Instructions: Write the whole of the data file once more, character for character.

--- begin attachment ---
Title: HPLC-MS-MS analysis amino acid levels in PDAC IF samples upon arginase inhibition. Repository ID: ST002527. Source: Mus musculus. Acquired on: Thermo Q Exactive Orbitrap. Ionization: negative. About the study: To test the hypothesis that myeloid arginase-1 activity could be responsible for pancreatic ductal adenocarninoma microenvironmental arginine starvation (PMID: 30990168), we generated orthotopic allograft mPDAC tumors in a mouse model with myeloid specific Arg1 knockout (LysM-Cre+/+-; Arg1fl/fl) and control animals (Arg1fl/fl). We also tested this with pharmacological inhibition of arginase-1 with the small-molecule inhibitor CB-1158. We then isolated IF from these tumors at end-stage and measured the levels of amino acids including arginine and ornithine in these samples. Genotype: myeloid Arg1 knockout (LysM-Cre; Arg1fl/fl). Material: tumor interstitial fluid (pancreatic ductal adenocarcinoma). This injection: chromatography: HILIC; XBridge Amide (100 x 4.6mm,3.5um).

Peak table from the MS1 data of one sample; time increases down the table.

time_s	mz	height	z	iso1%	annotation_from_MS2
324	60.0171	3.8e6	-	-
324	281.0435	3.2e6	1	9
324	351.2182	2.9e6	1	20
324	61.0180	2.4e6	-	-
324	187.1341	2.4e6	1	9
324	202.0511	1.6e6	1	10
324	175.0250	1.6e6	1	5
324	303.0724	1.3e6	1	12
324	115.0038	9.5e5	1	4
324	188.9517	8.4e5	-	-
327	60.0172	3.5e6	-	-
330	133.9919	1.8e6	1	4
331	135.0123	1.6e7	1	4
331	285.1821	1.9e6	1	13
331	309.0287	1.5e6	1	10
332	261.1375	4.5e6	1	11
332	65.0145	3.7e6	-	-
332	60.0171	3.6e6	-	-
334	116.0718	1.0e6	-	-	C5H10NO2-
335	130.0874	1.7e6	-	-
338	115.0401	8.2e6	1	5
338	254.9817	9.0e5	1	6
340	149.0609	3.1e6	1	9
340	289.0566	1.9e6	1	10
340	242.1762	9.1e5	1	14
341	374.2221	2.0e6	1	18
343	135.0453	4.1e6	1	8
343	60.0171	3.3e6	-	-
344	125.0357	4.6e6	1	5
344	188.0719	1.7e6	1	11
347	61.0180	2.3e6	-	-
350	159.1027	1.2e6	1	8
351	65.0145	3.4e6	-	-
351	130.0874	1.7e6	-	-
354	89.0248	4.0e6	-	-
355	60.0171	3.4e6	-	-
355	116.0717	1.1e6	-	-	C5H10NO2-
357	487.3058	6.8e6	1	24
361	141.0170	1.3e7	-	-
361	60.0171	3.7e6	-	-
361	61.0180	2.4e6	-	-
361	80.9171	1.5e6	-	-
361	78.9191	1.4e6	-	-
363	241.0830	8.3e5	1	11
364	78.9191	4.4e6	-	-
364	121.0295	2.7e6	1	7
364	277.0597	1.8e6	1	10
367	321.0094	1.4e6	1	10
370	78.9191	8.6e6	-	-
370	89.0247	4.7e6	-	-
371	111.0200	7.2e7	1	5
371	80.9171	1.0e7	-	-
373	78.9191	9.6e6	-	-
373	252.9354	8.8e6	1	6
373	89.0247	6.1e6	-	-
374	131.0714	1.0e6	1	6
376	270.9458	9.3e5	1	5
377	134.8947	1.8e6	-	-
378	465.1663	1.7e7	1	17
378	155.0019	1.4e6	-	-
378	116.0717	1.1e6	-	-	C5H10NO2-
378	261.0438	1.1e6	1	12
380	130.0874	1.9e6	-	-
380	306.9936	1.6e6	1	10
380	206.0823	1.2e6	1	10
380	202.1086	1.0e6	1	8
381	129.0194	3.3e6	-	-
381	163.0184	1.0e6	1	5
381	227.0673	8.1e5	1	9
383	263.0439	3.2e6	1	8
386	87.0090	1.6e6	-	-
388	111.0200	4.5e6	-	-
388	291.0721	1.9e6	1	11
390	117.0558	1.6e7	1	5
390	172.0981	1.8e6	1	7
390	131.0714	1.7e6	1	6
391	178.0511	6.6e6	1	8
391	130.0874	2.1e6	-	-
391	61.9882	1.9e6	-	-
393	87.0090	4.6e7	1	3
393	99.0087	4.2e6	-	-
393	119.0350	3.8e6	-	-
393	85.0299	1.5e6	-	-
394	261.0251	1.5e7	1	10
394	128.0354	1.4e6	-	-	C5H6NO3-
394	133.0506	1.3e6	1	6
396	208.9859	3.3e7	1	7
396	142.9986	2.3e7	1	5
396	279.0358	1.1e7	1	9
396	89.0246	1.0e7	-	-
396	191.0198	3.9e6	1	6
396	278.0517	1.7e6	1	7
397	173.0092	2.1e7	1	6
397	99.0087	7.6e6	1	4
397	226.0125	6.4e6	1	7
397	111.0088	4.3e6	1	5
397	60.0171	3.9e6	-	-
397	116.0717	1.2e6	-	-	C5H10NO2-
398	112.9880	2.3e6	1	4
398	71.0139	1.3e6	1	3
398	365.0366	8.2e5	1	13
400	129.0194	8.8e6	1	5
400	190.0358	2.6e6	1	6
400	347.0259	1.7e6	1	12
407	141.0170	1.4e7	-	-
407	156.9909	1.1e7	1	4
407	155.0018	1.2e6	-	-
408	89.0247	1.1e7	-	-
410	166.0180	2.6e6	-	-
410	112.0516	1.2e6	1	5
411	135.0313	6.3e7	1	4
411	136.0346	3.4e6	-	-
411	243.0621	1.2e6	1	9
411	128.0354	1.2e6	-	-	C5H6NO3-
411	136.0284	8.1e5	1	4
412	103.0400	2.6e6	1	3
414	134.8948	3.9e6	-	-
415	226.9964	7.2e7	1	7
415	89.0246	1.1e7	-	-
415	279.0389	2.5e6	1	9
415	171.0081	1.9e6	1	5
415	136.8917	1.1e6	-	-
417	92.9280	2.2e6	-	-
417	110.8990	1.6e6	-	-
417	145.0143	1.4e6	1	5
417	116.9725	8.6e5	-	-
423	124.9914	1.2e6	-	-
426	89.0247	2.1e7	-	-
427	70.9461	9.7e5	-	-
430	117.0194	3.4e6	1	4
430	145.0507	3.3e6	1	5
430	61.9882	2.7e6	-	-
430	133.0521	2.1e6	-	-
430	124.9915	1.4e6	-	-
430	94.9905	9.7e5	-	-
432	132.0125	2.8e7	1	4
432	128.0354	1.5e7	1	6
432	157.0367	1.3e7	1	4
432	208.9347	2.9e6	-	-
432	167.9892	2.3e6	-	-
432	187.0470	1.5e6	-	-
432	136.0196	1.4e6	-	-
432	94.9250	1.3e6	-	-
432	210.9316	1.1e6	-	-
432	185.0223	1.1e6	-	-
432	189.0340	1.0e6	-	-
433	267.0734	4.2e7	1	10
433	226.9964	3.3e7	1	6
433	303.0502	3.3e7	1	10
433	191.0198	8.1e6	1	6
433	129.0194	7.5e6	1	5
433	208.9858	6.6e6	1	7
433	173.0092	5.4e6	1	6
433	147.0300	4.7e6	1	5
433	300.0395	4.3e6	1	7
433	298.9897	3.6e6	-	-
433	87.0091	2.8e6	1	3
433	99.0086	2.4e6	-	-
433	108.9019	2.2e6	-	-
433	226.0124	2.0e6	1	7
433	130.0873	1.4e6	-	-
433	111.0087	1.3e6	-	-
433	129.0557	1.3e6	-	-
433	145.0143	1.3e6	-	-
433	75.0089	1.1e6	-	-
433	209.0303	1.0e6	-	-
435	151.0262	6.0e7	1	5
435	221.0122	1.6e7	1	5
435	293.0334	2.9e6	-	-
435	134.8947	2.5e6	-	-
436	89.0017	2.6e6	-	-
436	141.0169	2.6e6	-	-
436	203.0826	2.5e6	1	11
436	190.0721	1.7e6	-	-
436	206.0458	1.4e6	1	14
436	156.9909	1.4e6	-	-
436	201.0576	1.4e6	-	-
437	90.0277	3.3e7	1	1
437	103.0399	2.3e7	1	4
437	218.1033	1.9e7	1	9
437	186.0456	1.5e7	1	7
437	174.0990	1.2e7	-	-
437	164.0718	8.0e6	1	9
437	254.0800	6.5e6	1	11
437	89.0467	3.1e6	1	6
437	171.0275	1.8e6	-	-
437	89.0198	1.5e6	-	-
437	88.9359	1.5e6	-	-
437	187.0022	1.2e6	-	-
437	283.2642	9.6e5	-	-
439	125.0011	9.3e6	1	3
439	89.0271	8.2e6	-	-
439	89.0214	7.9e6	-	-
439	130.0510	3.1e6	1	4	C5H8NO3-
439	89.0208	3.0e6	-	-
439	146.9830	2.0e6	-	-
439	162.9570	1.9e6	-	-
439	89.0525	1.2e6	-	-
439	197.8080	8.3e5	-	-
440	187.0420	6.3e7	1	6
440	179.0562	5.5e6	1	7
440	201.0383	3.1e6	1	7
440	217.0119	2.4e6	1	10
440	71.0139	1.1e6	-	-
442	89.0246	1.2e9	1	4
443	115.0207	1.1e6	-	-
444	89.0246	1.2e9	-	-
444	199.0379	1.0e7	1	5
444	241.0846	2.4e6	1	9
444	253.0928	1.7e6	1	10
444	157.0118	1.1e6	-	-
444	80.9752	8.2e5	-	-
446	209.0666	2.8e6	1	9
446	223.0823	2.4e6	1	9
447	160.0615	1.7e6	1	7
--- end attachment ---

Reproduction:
Title: HPLC-MS-MS analysis amino acid levels in PDAC IF samples upon arginase inhibition. Repository ID: ST002527. Source: Mus musculus. Acquired on: Thermo Q Exactive Orbitrap. Ionization: negative. About the study: To test the hypothesis that myeloid arginase-1 activity could be responsible for pancreatic ductal adenocarninoma microenvironmental arginine starvation (PMID: 30990168), we generated orthotopic allograft mPDAC tumors in a mouse model with myeloid specific Arg1 knockout (LysM-Cre+/+-; Arg1fl/fl) and control animals (Arg1fl/fl). We also tested this with pharmacological inhibition of arginase-1 with the small-molecule inhibitor CB-1158. We then isolated IF from these tumors at end-stage and measured the levels of amino acids including arginine and ornithine in these samples. Genotype: myeloid Arg1 knockout (LysM-Cre; Arg1fl/fl). Material: tumor interstitial fluid (pancreatic ductal adenocarcinoma). This injection: chromatography: HILIC; XBridge Amide (100 x 4.6mm,3.5um).

Peak table from the MS1 data of one sample; time increases down the table.

time_s	mz	height	z	iso1%	annotation_from_MS2
324	60.0171	3.8e6	-	-
324	281.0435	3.2e6	1	9
324	351.2182	2.9e6	1	20
324	61.0180	2.4e6	-	-
324	187.1341	2.4e6	1	9
324	202.0511	1.6e6	1	10
324	175.0250	1.6e6	1	5
324	303.0724	1.3e6	1	12
324	115.0038	9.5e5	1	4
324	188.9517	8.4e5	-	-
327	60.0172	3.5e6	-	-
330	133.9919	1.8e6	1	4
331	135.0123	1.6e7	1	4
331	285.1821	1.9e6	1	13
331	309.0287	1.5e6	1	10
332	261.1375	4.5e6	1	11
332	65.0145	3.7e6	-	-
332	60.0171	3.6e6	-	-
334	116.0718	1.0e6	-	-	C5H10NO2-
335	130.0874	1.7e6	-	-
338	115.0401	8.2e6	1	5
338	254.9817	9.0e5	1	6
340	149.0609	3.1e6	1	9
340	289.0566	1.9e6	1	10
340	242.1762	9.1e5	1	14
341	374.2221	2.0e6	1	18
343	135.0453	4.1e6	1	8
343	60.0171	3.3e6	-	-
344	125.0357	4.6e6	1	5
344	188.0719	1.7e6	1	11
347	61.0180	2.3e6	-	-
350	159.1027	1.2e6	1	8
351	65.0145	3.4e6	-	-
351	130.0874	1.7e6	-	-
354	89.0248	4.0e6	-	-
355	60.0171	3.4e6	-	-
355	116.0717	1.1e6	-	-	C5H10NO2-
357	487.3058	6.8e6	1	24
361	141.0170	1.3e7	-	-
361	60.0171	3.7e6	-	-
361	61.0180	2.4e6	-	-
361	80.9171	1.5e6	-	-
361	78.9191	1.4e6	-	-
363	241.0830	8.3e5	1	11
364	78.9191	4.4e6	-	-
364	121.0295	2.7e6	1	7
364	277.0597	1.8e6	1	10
367	321.0094	1.4e6	1	10
370	78.9191	8.6e6	-	-
370	89.0247	4.7e6	-	-
371	111.0200	7.2e7	1	5
371	80.9171	1.0e7	-	-
373	78.9191	9.6e6	-	-
373	252.9354	8.8e6	1	6
373	89.0247	6.1e6	-	-
374	131.0714	1.0e6	1	6
376	270.9458	9.3e5	1	5
377	134.8947	1.8e6	-	-
378	465.1663	1.7e7	1	17
378	155.0019	1.4e6	-	-
378	116.0717	1.1e6	-	-	C5H10NO2-
378	261.0438	1.1e6	1	12
380	130.0874	1.9e6	-	-
380	306.9936	1.6e6	1	10
380	206.0823	1.2e6	1	10
380	202.1086	1.0e6	1	8
381	129.0194	3.3e6	-	-
381	163.0184	1.0e6	1	5
381	227.0673	8.1e5	1	9
383	263.0439	3.2e6	1	8
386	87.0090	1.6e6	-	-
388	111.0200	4.5e6	-	-
388	291.0721	1.9e6	1	11
390	117.0558	1.6e7	1	5
390	172.0981	1.8e6	1	7
390	131.0714	1.7e6	1	6
391	178.0511	6.6e6	1	8
391	130.0874	2.1e6	-	-
391	61.9882	1.9e6	-	-
393	87.0090	4.6e7	1	3
393	99.0087	4.2e6	-	-
393	119.0350	3.8e6	-	-
393	85.0299	1.5e6	-	-
394	261.0251	1.5e7	1	10
394	128.0354	1.4e6	-	-	C5H6NO3-
394	133.0506	1.3e6	1	6
396	208.9859	3.3e7	1	7
396	142.9986	2.3e7	1	5
396	279.0358	1.1e7	1	9
396	89.0246	1.0e7	-	-
396	191.0198	3.9e6	1	6
396	278.0517	1.7e6	1	7
397	173.0092	2.1e7	1	6
397	99.0087	7.6e6	1	4
397	226.0125	6.4e6	1	7
397	111.0088	4.3e6	1	5
397	60.0171	3.9e6	-	-
397	116.0717	1.2e6	-	-	C5H10NO2-
398	112.9880	2.3e6	1	4
398	71.0139	1.3e6	1	3
398	365.0366	8.2e5	1	13
400	129.0194	8.8e6	1	5
400	190.0358	2.6e6	1	6
400	347.0259	1.7e6	1	12
407	141.0170	1.4e7	-	-
407	156.9909	1.1e7	1	4
407	155.0018	1.2e6	-	-
408	89.0247	1.1e7	-	-
410	166.0180	2.6e6	-	-
410	112.0516	1.2e6	1	5
411	135.0313	6.3e7	1	4
411	136.0346	3.4e6	-	-
411	243.0621	1.2e6	1	9
411	128.0354	1.2e6	-	-	C5H6NO3-
411	136.0284	8.1e5	1	4
412	103.0400	2.6e6	1	3
414	134.8948	3.9e6	-	-
415	226.9964	7.2e7	1	7
415	89.0246	1.1e7	-	-
415	279.0389	2.5e6	1	9
415	171.0081	1.9e6	1	5
415	136.8917	1.1e6	-	-
417	92.9280	2.2e6	-	-
417	110.8990	1.6e6	-	-
417	145.0143	1.4e6	1	5
417	116.9725	8.6e5	-	-
423	124.9914	1.2e6	-	-
426	89.0247	2.1e7	-	-
427	70.9461	9.7e5	-	-
430	117.0194	3.4e6	1	4
430	145.0507	3.3e6	1	5
430	61.9882	2.7e6	-	-
430	133.0521	2.1e6	-	-
430	124.9915	1.4e6	-	-
430	94.9905	9.7e5	-	-
432	132.0125	2.8e7	1	4
432	128.0354	1.5e7	1	6
432	157.0367	1.3e7	1	4
432	208.9347	2.9e6	-	-
432	167.9892	2.3e6	-	-
432	187.0470	1.5e6	-	-
432	136.0196	1.4e6	-	-
432	94.9250	1.3e6	-	-
432	210.9316	1.1e6	-	-
432	185.0223	1.1e6	-	-
432	189.0340	1.0e6	-	-
433	267.0734	4.2e7	1	10
433	226.9964	3.3e7	1	6
433	303.0502	3.3e7	1	10
433	191.0198	8.1e6	1	6
433	129.0194	7.5e6	1	5
433	208.9858	6.6e6	1	7
433	173.0092	5.4e6	1	6
433	147.0300	4.7e6	1	5
433	300.0395	4.3e6	1	7
433	298.9897	3.6e6	-	-
433	87.0091	2.8e6	1	3
433	99.0086	2.4e6	-	-
433	108.9019	2.2e6	-	-
433	226.0124	2.0e6	1	7
433	130.0873	1.4e6	-	-
433	111.0087	1.3e6	-	-
433	129.0557	1.3e6	-	-
433	145.0143	1.3e6	-	-
433	75.0089	1.1e6	-	-
433	209.0303	1.0e6	-	-
435	151.0262	6.0e7	1	5
435	221.0122	1.6e7	1	5
435	293.0334	2.9e6	-	-
435	134.8947	2.5e6	-	-
436	89.0017	2.6e6	-	-
436	141.0169	2.6e6	-	-
436	203.0826	2.5e6	1	11
436	190.0721	1.7e6	-	-
436	206.0458	1.4e6	1	14
436	156.9909	1.4e6	-	-
436	201.0576	1.4e6	-	-
437	90.0277	3.3e7	1	1
437	103.0399	2.3e7	1	4
437	218.1033	1.9e7	1	9
437	186.0456	1.5e7	1	7
437	174.0990	1.2e7	-	-
437	164.0718	8.0e6	1	9
437	254.0800	6.5e6	1	11
437	89.0467	3.1e6	1	6
437	171.0275	1.8e6	-	-
437	89.0198	1.5e6	-	-
437	88.9359	1.5e6	-	-
437	187.0022	1.2e6	-	-
437	283.2642	9.6e5	-	-
439	125.0011	9.3e6	1	3
439	89.0271	8.2e6	-	-
439	89.0214	7.9e6	-	-
439	130.0510	3.1e6	1	4	C5H8NO3-
439	89.0208	3.0e6	-	-
439	146.9830	2.0e6	-	-
439	162.9570	1.9e6	-	-
439	89.0525	1.2e6	-	-
439	197.8080	8.3e5	-	-
440	187.0420	6.3e7	1	6
440	179.0562	5.5e6	1	7
440	201.0383	3.1e6	1	7
440	217.0119	2.4e6	1	10
440	71.0139	1.1e6	-	-
442	89.0246	1.2e9	1	4
443	115.0207	1.1e6	-	-
444	89.0246	1.2e9	-	-
444	199.0379	1.0e7	1	5
444	241.0846	2.4e6	1	9
444	253.0928	1.7e6	1	10
444	157.0118	1.1e6	-	-
444	80.9752	8.2e5	-	-
446	209.0666	2.8e6	1	9
446	223.0823	2.4e6	1	9
447	160.0615	1.7e6	1	7